Though not quite as famous or majestic as the Lions Gate Bridge, the pair of bridges connecting Vancouver with the North Shore at the second narrowing of the Burrard Inlet are impressive structures in their own right. The original Second Narrows Bridge, built by John Stewart and Northern Construction, included a car deck when it first entered service in 1925. Trains would begin using the span a year later, though a number of accidents with ships below would prompt a major overhaul of the structure.
The Eurana, Norwich City and the Losmar would strike the bridge in 1927, 1928, and 1930, respectively. When the Pacific Gatherer hit the structure in 1930, the centre span was completely dislodged. It became clear that the bascule — the central pivoting section — would need to be replaced. After the provincial government purchased the bridge in 1933, a centre lift section of the deck was installed.
Construction of an adjacent bridge, boasting much larger dimensions and a six-lane configuration, would commence in 1957. But a tragic mishap — the worst industrial accident in Vancouver history — engendered the formal name it possesses today. On June 17, 1958, 18 workers were killed when several spans collapsed, a disaster the Royal Commission inquiry blamed on an engineering miscalculation concerning the falsework. Another person, a diver on a recovery mission, would drown, bringing the total number of fatalities attributed to the collapse to 19.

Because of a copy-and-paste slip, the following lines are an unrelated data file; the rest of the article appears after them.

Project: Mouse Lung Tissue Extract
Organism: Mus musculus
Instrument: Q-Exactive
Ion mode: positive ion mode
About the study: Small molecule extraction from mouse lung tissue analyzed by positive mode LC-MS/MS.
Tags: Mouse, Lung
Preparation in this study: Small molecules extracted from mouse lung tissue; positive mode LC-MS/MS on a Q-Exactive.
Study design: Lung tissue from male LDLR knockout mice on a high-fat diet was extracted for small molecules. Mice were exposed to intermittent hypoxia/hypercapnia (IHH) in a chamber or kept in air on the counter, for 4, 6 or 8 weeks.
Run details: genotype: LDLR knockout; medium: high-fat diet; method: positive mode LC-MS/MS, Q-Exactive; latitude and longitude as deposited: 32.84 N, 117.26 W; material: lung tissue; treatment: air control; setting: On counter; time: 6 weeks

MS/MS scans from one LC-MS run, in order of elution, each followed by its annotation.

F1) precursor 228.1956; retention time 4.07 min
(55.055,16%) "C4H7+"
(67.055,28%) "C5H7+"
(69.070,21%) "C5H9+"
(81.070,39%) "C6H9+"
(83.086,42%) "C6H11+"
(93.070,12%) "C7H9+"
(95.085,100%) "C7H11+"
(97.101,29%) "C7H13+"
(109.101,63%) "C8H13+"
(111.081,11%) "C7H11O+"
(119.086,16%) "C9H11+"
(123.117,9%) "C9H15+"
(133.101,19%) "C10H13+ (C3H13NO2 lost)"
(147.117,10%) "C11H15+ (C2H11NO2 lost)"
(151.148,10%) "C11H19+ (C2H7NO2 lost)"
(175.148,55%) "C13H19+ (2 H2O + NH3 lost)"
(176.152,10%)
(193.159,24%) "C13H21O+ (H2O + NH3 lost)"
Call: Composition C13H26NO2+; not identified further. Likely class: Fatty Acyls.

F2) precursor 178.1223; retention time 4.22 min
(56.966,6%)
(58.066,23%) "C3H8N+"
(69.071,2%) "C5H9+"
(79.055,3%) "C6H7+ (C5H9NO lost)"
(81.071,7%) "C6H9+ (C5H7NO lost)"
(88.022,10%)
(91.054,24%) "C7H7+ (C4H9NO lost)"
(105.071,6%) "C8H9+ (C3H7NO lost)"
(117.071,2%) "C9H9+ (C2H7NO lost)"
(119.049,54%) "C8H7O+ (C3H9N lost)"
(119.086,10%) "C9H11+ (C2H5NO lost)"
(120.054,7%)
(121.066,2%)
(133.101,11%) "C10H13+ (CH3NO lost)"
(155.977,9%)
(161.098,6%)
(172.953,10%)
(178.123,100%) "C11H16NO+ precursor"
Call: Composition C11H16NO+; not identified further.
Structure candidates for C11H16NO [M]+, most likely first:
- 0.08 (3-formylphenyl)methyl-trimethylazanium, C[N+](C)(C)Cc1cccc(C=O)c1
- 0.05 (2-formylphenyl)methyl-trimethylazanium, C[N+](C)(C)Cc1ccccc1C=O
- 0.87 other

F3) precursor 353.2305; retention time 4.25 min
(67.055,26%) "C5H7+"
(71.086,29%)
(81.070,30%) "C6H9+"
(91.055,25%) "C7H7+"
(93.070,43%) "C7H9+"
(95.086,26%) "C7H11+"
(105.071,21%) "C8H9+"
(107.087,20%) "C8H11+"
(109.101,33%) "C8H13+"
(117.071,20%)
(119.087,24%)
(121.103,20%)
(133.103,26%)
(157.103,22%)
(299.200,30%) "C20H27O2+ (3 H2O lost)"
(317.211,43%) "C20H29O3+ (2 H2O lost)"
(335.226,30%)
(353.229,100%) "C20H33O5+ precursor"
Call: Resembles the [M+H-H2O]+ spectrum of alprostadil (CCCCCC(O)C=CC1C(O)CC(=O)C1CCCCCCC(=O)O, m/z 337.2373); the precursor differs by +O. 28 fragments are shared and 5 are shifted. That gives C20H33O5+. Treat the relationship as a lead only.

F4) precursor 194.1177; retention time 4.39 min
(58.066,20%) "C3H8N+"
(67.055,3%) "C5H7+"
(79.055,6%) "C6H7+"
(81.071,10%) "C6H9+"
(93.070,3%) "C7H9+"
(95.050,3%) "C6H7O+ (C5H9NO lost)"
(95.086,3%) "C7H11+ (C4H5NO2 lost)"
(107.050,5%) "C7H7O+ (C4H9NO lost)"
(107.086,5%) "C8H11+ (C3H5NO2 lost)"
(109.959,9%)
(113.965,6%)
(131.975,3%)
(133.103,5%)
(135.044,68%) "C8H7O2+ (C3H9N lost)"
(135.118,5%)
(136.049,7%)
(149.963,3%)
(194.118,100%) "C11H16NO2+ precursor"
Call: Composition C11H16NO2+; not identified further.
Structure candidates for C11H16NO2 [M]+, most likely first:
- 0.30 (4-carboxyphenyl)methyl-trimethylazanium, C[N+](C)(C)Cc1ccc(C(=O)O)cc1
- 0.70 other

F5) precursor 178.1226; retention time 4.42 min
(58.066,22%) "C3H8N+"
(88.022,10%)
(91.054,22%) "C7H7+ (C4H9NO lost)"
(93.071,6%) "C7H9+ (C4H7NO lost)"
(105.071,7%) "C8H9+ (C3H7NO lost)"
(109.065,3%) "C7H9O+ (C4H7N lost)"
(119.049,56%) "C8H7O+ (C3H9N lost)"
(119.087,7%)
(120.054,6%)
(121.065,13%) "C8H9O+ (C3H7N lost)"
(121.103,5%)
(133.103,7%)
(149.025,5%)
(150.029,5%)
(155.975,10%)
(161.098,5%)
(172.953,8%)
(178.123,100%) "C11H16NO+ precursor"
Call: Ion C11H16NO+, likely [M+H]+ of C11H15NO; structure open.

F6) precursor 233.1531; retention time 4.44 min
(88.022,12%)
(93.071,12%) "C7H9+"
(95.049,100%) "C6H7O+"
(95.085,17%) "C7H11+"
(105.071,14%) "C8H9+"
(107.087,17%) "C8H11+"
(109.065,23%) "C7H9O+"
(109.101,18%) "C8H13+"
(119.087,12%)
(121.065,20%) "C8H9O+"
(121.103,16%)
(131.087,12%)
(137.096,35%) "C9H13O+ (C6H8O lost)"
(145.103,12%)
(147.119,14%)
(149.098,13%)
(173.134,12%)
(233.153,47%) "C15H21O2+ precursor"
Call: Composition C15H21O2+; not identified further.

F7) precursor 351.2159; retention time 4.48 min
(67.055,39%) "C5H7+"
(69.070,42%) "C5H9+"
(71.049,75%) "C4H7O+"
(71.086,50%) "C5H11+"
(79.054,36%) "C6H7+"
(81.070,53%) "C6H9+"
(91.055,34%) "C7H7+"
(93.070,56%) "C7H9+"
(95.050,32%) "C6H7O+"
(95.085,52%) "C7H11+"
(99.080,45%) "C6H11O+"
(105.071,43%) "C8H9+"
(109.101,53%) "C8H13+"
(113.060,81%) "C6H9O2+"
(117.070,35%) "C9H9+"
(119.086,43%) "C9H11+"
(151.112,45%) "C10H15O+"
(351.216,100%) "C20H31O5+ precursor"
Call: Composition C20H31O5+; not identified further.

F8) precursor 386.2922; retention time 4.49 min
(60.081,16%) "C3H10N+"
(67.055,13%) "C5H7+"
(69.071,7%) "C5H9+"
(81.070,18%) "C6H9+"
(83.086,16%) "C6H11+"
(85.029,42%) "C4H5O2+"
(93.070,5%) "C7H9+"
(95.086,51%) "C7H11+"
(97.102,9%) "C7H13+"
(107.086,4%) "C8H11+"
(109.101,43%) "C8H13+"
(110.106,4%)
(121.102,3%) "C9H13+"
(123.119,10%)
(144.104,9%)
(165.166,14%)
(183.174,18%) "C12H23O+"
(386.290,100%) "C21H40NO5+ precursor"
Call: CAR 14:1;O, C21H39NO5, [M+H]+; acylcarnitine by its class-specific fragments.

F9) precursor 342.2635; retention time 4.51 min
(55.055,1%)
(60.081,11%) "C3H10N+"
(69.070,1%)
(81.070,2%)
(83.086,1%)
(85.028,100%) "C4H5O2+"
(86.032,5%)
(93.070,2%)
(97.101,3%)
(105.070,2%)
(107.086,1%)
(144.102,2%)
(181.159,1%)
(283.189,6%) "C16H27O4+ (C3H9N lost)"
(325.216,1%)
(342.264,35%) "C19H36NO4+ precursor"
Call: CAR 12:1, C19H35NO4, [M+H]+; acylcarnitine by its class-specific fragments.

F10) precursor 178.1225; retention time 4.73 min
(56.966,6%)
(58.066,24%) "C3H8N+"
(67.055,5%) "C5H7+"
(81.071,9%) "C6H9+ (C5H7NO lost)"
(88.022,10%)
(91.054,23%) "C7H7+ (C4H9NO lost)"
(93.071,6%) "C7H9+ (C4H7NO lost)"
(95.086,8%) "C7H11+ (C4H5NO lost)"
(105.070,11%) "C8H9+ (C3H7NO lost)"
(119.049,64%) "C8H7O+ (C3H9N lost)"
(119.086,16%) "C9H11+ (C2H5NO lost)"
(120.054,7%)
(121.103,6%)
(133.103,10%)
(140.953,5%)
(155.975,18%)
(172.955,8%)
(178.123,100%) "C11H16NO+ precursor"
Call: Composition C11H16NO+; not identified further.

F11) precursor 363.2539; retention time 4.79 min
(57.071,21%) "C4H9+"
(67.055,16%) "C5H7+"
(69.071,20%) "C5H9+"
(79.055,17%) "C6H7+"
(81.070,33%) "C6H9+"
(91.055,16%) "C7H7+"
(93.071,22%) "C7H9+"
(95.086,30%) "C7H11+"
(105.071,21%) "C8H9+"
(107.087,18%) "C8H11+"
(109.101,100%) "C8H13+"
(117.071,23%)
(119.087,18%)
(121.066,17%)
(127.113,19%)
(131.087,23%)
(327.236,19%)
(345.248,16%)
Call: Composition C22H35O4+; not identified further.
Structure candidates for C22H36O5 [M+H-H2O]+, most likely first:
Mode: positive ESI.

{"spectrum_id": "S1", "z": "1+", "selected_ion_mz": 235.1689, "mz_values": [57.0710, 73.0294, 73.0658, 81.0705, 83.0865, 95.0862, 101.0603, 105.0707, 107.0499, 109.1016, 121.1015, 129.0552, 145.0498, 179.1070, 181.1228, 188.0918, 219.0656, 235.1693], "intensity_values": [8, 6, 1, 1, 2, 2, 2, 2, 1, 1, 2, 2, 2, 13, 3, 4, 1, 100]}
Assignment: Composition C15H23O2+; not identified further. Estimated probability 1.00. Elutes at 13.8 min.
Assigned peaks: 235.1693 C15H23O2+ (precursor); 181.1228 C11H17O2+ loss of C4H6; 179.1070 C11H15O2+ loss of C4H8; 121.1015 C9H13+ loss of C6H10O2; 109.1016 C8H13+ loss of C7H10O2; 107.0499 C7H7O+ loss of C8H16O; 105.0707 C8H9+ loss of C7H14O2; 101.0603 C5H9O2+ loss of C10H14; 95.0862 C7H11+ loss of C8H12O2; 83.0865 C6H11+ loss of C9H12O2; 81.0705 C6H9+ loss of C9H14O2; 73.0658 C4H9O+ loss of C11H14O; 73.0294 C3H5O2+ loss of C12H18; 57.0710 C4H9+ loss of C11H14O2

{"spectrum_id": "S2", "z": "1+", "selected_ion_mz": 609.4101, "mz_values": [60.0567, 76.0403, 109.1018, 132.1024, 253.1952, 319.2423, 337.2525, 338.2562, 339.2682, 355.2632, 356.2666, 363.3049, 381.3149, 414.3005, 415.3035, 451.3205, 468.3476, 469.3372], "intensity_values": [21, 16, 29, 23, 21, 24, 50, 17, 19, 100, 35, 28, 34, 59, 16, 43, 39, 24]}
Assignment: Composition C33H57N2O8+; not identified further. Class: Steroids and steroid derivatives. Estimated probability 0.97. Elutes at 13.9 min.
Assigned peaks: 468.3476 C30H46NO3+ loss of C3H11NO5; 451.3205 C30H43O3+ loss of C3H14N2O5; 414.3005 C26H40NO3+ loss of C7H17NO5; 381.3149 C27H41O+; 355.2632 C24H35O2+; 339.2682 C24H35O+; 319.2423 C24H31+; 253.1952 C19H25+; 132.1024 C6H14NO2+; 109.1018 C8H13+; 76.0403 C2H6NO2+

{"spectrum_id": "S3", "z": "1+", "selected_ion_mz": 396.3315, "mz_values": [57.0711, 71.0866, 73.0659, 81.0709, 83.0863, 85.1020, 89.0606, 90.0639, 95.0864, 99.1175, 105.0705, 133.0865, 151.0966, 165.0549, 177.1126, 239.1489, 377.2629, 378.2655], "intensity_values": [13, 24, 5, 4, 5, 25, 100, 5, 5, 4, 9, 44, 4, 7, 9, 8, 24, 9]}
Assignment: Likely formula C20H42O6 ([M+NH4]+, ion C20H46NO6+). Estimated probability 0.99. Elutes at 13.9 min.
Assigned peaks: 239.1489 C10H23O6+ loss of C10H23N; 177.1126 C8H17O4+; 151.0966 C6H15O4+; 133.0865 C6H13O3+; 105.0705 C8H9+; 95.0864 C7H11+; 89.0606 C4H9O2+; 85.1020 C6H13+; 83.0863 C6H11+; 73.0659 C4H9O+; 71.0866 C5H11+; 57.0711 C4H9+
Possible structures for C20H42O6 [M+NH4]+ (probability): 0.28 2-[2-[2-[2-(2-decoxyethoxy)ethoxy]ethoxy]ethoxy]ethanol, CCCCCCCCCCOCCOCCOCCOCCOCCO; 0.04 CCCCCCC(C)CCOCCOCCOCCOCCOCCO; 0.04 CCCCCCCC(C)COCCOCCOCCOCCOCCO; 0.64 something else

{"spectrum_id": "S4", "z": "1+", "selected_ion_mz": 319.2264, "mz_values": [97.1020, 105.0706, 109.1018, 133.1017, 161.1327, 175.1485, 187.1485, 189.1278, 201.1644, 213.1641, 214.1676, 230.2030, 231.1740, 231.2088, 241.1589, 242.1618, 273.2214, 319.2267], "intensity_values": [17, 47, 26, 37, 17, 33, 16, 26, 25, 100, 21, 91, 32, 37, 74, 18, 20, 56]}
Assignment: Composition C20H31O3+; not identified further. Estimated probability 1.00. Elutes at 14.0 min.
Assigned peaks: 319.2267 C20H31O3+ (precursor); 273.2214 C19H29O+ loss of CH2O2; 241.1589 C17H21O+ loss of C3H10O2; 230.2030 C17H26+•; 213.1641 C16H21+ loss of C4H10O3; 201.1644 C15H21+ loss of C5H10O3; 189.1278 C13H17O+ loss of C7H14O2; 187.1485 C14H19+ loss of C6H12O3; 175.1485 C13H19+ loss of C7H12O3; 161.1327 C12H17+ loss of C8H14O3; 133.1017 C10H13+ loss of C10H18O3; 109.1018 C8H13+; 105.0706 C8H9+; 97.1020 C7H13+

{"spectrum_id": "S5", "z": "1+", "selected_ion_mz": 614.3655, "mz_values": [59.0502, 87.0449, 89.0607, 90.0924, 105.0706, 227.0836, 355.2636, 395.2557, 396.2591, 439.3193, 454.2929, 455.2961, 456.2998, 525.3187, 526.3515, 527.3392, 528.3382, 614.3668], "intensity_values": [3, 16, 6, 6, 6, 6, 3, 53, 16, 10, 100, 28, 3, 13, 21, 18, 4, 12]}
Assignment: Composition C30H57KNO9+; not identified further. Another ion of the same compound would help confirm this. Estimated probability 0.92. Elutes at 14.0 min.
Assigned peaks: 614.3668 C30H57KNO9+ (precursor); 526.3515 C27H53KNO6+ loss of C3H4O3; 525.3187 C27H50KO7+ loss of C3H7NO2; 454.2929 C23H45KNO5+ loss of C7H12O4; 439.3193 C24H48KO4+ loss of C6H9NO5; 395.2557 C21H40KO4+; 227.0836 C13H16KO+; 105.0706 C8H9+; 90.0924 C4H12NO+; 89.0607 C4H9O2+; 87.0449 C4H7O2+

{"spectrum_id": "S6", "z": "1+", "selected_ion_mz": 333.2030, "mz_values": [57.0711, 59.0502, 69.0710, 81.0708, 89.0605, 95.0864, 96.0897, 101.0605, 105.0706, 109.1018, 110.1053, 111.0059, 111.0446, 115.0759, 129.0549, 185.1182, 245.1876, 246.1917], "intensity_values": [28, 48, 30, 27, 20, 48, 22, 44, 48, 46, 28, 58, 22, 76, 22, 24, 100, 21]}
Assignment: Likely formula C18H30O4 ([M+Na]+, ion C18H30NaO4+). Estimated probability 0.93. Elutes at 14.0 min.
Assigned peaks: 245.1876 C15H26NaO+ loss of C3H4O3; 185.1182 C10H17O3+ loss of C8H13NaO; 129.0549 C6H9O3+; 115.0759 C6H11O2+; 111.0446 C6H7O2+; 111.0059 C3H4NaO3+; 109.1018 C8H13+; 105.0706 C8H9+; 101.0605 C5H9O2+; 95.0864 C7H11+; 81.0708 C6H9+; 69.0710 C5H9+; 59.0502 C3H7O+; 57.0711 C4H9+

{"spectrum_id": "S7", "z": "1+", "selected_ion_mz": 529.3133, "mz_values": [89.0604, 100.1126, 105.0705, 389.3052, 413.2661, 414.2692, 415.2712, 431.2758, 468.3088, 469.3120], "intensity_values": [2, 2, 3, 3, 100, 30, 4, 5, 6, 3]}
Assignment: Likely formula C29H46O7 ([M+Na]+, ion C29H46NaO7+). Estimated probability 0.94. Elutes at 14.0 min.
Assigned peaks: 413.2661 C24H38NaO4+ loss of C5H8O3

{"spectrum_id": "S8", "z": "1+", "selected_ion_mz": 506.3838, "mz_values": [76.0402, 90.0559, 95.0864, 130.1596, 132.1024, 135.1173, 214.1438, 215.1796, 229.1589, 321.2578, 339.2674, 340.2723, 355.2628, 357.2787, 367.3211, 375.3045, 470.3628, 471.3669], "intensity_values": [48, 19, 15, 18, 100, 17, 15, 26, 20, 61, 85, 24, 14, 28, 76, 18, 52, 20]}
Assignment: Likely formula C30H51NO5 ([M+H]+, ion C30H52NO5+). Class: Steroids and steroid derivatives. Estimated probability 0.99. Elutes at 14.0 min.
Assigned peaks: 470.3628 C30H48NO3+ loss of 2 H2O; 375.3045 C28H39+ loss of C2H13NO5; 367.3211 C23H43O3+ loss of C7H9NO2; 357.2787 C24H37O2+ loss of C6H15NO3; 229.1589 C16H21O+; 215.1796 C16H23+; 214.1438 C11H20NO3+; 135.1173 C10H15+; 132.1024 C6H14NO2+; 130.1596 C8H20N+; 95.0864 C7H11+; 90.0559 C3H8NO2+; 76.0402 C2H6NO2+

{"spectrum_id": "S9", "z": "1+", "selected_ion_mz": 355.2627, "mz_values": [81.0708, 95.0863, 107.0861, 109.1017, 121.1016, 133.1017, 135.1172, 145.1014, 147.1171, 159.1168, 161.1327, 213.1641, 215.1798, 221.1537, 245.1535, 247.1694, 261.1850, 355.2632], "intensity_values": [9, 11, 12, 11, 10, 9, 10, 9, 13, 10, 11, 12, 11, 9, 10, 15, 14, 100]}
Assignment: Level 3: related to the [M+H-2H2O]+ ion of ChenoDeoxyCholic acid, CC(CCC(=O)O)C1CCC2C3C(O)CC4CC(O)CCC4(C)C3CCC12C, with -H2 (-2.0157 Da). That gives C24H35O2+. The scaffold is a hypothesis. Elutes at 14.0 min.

The steel truss cantilever bridge was officially opened on August 25, 1960 and charged tolls for the first three years of operation. Since the new bridge could accommodate a greater number of vehicles, the 1925 bridge was no longer needed for vehicular use, and was converted exclusively for rail.
The old bridge would eventually be replaced in 1969 by a larger and higher lift bridge, one that still stands today. In 1994, the 1960-built bridge was renamed the Ironworkers Memorial Second Narrows Crossing to honour the victims of the collapse and an additional four workers who died during construction.
Have an idea for a future Throwback Thursday? Let us know by leaving a comment below!